On a lovely summer day last month, a new donated weaving to the American Swedish Institute meant another opportunity for weaving immersion with Phyllis Waggoner: admiring, deconstructing, examining, figuring out the materials and how it is done.
We examined a piece designed by Barbro Nilsson, woven at the Märta Måås-Fjetterström studio. I found a reference to the piece at the Jacksons site, a Swedish gallery specializing in Scandinavian and international vintage design from 1900 – 2000, with its main focus on Scandinavian classics. Here. The piece is described: “Hand woven tapestry. Decoration of abstract fruit Signed AB MMF BN. Designed in 1942. Produced by Märta Måås-Fjetterström AB.” Hmmm–abstract fruit…we hadn’t guessed that!
We observed the interesting details of its construction. Woven sideways, the linen weft was completely covered in the yellow/green fruit sections, but the tan sections between the lozenges were woven in a balanced weave. It may be difficult to see in the photo, but in the weft-covered fruit sections (you know, like the real tapestry sections), the weft covers doubled linen warp threads. In the tan interstitial sections, the doubled warps are divided, and the resulting plain weave is thinner.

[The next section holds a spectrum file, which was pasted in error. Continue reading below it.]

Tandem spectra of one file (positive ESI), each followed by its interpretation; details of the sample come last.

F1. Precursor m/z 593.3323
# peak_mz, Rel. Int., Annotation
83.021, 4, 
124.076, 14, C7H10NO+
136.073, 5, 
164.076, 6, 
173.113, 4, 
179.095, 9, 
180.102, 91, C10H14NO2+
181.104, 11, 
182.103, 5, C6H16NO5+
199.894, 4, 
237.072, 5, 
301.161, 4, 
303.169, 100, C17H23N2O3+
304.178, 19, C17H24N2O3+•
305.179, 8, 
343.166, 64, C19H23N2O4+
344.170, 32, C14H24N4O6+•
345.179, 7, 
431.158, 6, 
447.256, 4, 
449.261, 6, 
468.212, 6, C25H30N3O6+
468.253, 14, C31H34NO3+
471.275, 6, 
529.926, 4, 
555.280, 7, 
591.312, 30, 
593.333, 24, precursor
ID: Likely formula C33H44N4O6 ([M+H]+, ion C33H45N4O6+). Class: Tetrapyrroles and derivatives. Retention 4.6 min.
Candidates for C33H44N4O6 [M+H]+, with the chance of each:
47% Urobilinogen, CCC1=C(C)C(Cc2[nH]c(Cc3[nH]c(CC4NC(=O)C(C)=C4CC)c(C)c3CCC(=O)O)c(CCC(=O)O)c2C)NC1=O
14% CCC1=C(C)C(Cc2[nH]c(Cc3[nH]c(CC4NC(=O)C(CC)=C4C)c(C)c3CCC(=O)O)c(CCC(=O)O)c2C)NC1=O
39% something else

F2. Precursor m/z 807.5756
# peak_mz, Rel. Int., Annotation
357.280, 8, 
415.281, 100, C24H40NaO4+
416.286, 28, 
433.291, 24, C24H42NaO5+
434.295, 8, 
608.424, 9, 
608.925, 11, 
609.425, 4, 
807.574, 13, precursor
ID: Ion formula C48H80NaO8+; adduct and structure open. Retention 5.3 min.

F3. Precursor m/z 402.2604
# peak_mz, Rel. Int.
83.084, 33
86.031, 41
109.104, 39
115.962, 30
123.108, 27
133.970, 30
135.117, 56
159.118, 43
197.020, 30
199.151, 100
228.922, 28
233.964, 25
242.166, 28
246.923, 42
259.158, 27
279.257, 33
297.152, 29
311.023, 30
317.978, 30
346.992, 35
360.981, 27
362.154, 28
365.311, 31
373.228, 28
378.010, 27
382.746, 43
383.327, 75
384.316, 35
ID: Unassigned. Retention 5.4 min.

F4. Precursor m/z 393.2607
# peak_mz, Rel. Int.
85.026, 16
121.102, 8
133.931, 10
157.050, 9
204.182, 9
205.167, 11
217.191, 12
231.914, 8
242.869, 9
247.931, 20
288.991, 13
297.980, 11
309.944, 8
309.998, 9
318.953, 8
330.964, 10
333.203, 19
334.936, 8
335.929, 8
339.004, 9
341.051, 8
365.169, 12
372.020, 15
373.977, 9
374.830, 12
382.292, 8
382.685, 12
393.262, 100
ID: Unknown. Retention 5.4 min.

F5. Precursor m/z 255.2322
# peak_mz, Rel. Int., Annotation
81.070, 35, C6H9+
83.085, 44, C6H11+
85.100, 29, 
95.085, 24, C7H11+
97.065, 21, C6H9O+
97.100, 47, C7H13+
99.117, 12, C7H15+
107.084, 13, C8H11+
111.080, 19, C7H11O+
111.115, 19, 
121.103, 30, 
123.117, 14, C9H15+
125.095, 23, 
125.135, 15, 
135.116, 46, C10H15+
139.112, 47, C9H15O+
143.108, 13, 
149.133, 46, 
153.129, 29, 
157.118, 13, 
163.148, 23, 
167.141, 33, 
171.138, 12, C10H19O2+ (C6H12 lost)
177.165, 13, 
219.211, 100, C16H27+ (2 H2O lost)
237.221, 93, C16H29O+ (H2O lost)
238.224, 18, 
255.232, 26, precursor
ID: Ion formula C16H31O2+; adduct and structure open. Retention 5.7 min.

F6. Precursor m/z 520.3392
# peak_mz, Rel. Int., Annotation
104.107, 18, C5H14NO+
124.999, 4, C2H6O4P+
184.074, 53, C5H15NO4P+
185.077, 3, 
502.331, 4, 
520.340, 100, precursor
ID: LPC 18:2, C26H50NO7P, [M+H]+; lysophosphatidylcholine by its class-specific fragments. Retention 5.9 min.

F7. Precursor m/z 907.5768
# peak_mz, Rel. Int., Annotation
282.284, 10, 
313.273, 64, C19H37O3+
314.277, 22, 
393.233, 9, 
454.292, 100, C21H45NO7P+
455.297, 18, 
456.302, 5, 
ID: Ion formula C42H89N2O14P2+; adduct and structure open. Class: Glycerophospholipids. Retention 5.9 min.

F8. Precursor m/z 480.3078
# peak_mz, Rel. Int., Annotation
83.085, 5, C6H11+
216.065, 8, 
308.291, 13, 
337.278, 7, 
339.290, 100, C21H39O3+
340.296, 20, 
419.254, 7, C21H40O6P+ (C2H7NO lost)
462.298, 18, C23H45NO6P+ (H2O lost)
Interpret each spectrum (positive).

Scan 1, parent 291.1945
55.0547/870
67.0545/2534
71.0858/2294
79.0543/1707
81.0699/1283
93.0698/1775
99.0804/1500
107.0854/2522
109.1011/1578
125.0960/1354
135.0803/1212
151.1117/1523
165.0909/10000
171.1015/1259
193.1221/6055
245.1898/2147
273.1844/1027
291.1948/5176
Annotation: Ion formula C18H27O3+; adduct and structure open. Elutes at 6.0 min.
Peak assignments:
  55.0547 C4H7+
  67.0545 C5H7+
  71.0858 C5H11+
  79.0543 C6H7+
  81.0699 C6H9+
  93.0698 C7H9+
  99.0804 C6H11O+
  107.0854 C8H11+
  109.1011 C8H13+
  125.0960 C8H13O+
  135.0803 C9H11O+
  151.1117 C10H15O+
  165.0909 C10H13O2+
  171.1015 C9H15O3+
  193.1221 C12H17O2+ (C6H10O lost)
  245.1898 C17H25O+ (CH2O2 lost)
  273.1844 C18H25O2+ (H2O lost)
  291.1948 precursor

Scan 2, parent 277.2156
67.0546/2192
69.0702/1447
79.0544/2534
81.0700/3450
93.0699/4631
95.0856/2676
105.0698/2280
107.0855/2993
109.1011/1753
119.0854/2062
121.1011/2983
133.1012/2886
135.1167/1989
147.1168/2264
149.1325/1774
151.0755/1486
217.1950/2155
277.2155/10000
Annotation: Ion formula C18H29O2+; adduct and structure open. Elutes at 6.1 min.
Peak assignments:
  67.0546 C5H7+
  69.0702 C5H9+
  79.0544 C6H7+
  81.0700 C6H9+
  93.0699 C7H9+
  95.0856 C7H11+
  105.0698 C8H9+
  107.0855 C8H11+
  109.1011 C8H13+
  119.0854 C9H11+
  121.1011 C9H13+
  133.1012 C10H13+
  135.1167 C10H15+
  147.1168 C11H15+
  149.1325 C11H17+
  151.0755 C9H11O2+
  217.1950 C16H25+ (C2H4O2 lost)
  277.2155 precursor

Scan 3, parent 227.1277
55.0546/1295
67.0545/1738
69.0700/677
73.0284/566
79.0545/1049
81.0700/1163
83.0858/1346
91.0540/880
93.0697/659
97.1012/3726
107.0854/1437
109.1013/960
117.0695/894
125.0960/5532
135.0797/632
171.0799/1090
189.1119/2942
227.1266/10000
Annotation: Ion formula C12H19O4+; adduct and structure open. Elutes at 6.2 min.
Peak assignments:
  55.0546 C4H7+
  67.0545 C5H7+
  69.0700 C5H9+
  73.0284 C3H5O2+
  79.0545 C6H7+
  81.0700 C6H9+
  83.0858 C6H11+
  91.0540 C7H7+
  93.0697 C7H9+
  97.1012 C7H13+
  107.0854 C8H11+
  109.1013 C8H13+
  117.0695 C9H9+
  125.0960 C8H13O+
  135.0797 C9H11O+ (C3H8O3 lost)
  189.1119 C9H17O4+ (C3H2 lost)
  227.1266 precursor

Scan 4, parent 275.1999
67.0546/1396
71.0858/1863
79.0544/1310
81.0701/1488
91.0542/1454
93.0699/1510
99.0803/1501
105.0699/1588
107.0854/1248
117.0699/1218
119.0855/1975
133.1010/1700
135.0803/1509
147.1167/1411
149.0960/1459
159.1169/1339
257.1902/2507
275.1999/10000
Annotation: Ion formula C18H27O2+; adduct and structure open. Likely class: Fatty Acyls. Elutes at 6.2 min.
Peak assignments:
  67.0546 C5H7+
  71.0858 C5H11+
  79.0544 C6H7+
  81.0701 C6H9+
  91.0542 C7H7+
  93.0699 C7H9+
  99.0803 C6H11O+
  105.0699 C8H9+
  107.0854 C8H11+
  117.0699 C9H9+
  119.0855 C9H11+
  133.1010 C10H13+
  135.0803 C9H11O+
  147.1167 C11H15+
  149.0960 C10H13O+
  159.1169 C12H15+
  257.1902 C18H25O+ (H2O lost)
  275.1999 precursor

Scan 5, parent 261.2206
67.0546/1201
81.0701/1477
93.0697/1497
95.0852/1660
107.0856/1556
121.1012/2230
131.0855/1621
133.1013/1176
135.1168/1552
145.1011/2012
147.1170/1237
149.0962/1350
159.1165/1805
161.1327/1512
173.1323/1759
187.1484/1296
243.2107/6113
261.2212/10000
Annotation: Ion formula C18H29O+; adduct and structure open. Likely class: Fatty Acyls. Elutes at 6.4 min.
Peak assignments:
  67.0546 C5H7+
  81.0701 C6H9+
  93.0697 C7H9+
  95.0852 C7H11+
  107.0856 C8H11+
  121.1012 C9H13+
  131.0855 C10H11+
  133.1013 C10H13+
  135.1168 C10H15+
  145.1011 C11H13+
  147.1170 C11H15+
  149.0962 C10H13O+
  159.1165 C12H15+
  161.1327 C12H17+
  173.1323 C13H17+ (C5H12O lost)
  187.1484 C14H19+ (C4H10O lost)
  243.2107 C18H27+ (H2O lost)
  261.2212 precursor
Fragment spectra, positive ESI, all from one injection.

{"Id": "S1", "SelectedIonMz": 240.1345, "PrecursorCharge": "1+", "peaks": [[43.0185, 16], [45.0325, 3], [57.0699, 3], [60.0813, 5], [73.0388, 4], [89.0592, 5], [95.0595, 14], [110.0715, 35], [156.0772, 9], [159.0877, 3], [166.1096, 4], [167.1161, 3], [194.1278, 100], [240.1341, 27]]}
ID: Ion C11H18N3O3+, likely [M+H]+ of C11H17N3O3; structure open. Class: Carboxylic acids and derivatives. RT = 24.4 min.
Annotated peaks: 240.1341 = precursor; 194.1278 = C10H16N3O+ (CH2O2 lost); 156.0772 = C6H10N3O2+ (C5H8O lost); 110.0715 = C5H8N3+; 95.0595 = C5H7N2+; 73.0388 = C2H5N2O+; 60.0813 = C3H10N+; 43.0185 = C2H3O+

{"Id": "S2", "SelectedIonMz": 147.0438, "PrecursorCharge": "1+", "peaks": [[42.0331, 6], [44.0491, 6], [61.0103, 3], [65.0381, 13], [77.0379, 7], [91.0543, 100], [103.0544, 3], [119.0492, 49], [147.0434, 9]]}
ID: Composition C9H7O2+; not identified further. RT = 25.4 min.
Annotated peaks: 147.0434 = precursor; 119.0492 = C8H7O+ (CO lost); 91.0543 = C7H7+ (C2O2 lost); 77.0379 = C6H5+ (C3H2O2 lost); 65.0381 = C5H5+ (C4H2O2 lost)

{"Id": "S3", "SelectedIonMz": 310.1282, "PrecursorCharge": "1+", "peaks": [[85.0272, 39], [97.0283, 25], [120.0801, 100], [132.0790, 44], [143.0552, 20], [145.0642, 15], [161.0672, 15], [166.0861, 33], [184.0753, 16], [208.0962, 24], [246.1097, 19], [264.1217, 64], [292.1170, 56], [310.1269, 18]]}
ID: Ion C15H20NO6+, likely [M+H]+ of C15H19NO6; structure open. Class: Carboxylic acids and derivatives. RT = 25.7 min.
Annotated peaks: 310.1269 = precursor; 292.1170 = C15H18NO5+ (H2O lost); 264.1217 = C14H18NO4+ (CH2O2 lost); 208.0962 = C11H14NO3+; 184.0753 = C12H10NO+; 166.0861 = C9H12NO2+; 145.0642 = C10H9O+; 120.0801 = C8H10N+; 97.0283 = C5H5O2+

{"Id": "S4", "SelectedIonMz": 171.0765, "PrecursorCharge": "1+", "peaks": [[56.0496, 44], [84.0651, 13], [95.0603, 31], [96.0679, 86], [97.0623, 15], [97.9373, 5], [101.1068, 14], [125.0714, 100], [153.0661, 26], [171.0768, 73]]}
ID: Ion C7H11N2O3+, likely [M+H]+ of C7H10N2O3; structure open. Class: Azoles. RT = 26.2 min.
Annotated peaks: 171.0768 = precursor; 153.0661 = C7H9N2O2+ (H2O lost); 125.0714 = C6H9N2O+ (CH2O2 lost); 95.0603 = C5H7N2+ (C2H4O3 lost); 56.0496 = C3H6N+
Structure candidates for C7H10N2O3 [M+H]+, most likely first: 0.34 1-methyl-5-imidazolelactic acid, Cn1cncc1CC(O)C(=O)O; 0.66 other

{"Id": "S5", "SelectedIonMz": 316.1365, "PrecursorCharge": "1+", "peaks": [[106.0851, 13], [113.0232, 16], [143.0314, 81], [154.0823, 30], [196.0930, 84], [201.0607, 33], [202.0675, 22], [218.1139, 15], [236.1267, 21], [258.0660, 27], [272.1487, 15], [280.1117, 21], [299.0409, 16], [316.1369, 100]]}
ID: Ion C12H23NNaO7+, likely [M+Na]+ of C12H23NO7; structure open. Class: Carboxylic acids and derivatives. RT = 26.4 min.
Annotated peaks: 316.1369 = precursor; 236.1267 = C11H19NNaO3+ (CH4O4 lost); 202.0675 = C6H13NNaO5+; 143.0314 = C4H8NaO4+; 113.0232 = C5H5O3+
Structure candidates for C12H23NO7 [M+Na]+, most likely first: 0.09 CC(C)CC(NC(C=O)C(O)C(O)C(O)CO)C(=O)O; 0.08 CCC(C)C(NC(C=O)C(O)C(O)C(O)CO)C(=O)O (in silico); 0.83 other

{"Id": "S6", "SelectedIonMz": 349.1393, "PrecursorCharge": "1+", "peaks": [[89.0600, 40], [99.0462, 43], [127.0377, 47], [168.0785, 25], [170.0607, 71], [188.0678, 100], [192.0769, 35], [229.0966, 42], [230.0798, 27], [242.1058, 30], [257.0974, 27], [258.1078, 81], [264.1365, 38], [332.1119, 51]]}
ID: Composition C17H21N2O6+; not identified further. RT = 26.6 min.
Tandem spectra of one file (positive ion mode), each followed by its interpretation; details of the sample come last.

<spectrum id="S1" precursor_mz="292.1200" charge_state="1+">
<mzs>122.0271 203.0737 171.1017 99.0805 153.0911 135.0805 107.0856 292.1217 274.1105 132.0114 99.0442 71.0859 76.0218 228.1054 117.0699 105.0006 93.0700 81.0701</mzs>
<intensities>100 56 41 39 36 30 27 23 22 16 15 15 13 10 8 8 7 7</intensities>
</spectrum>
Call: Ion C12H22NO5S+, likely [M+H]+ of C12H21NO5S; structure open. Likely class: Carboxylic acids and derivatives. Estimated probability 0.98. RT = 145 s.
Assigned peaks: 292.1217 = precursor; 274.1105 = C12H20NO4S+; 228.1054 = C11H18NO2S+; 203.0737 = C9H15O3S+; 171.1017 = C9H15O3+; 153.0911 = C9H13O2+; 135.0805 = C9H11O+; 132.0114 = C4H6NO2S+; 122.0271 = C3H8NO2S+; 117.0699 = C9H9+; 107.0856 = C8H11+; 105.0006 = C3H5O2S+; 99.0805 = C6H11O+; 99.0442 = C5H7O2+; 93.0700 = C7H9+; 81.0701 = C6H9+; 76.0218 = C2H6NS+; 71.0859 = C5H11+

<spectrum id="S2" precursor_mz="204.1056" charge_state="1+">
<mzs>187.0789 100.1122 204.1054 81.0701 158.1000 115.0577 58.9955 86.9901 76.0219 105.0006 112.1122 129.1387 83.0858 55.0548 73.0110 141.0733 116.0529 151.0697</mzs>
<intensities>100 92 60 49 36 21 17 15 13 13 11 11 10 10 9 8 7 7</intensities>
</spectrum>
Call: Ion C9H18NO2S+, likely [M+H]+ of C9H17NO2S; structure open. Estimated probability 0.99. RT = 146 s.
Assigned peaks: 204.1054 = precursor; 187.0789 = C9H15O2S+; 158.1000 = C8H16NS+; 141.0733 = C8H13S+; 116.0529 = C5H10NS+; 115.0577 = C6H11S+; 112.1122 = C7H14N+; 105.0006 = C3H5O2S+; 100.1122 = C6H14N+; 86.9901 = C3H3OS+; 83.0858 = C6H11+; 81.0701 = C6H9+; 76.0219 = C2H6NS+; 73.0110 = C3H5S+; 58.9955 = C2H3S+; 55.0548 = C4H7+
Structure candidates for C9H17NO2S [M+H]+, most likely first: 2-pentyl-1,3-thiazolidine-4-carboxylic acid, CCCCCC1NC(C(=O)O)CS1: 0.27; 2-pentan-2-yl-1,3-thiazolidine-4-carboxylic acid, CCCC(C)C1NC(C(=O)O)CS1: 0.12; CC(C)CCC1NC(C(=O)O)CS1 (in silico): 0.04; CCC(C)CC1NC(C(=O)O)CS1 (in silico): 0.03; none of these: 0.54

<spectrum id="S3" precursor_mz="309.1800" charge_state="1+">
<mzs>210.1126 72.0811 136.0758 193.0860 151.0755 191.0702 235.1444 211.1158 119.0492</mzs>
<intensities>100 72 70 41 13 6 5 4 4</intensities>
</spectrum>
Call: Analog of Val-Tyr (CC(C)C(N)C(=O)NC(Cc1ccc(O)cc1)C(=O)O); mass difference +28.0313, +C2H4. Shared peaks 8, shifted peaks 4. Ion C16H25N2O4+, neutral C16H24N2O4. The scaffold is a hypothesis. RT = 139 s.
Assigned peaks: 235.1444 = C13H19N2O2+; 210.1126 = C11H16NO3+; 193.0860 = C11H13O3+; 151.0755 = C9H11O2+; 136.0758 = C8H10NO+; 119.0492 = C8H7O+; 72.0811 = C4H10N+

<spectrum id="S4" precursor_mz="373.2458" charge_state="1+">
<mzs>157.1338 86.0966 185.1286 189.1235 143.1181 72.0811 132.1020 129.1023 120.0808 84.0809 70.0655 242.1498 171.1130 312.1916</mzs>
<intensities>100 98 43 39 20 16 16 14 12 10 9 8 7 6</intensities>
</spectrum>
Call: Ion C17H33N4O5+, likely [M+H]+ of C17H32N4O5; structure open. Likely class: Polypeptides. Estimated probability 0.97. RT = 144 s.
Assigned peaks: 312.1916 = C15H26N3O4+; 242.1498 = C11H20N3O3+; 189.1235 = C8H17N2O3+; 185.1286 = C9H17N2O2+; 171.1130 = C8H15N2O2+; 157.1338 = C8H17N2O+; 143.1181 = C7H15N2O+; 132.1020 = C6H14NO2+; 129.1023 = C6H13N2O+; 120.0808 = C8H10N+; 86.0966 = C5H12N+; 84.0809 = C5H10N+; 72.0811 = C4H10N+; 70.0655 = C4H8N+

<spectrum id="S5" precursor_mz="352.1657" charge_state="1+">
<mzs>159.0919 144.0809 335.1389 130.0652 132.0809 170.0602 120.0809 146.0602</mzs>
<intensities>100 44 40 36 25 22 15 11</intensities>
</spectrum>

The lozenge shapes have beautiful color gradations. Some include a hair-fine linen in with the wool weft. We couldn’t quite figure out why the eccentric weft of all of the lozenges, and the switching from weft-faced to balanced weave, didn’t cause the weaving to be much more rippled.
The center “seeds” of the fruit came in a few varieties, some woven in the reverse color patterns of others.
The striped borders are lovely, and the top and bottom have a beautiful dividing line created by thin hatching.
The piece is surprising and inspiring in its design and technique, a wonderful addition to the ASI collection.
That’s how the Coptic pieces are done. Grouping warps for the tapestry sections and the rest is a linen plain weave.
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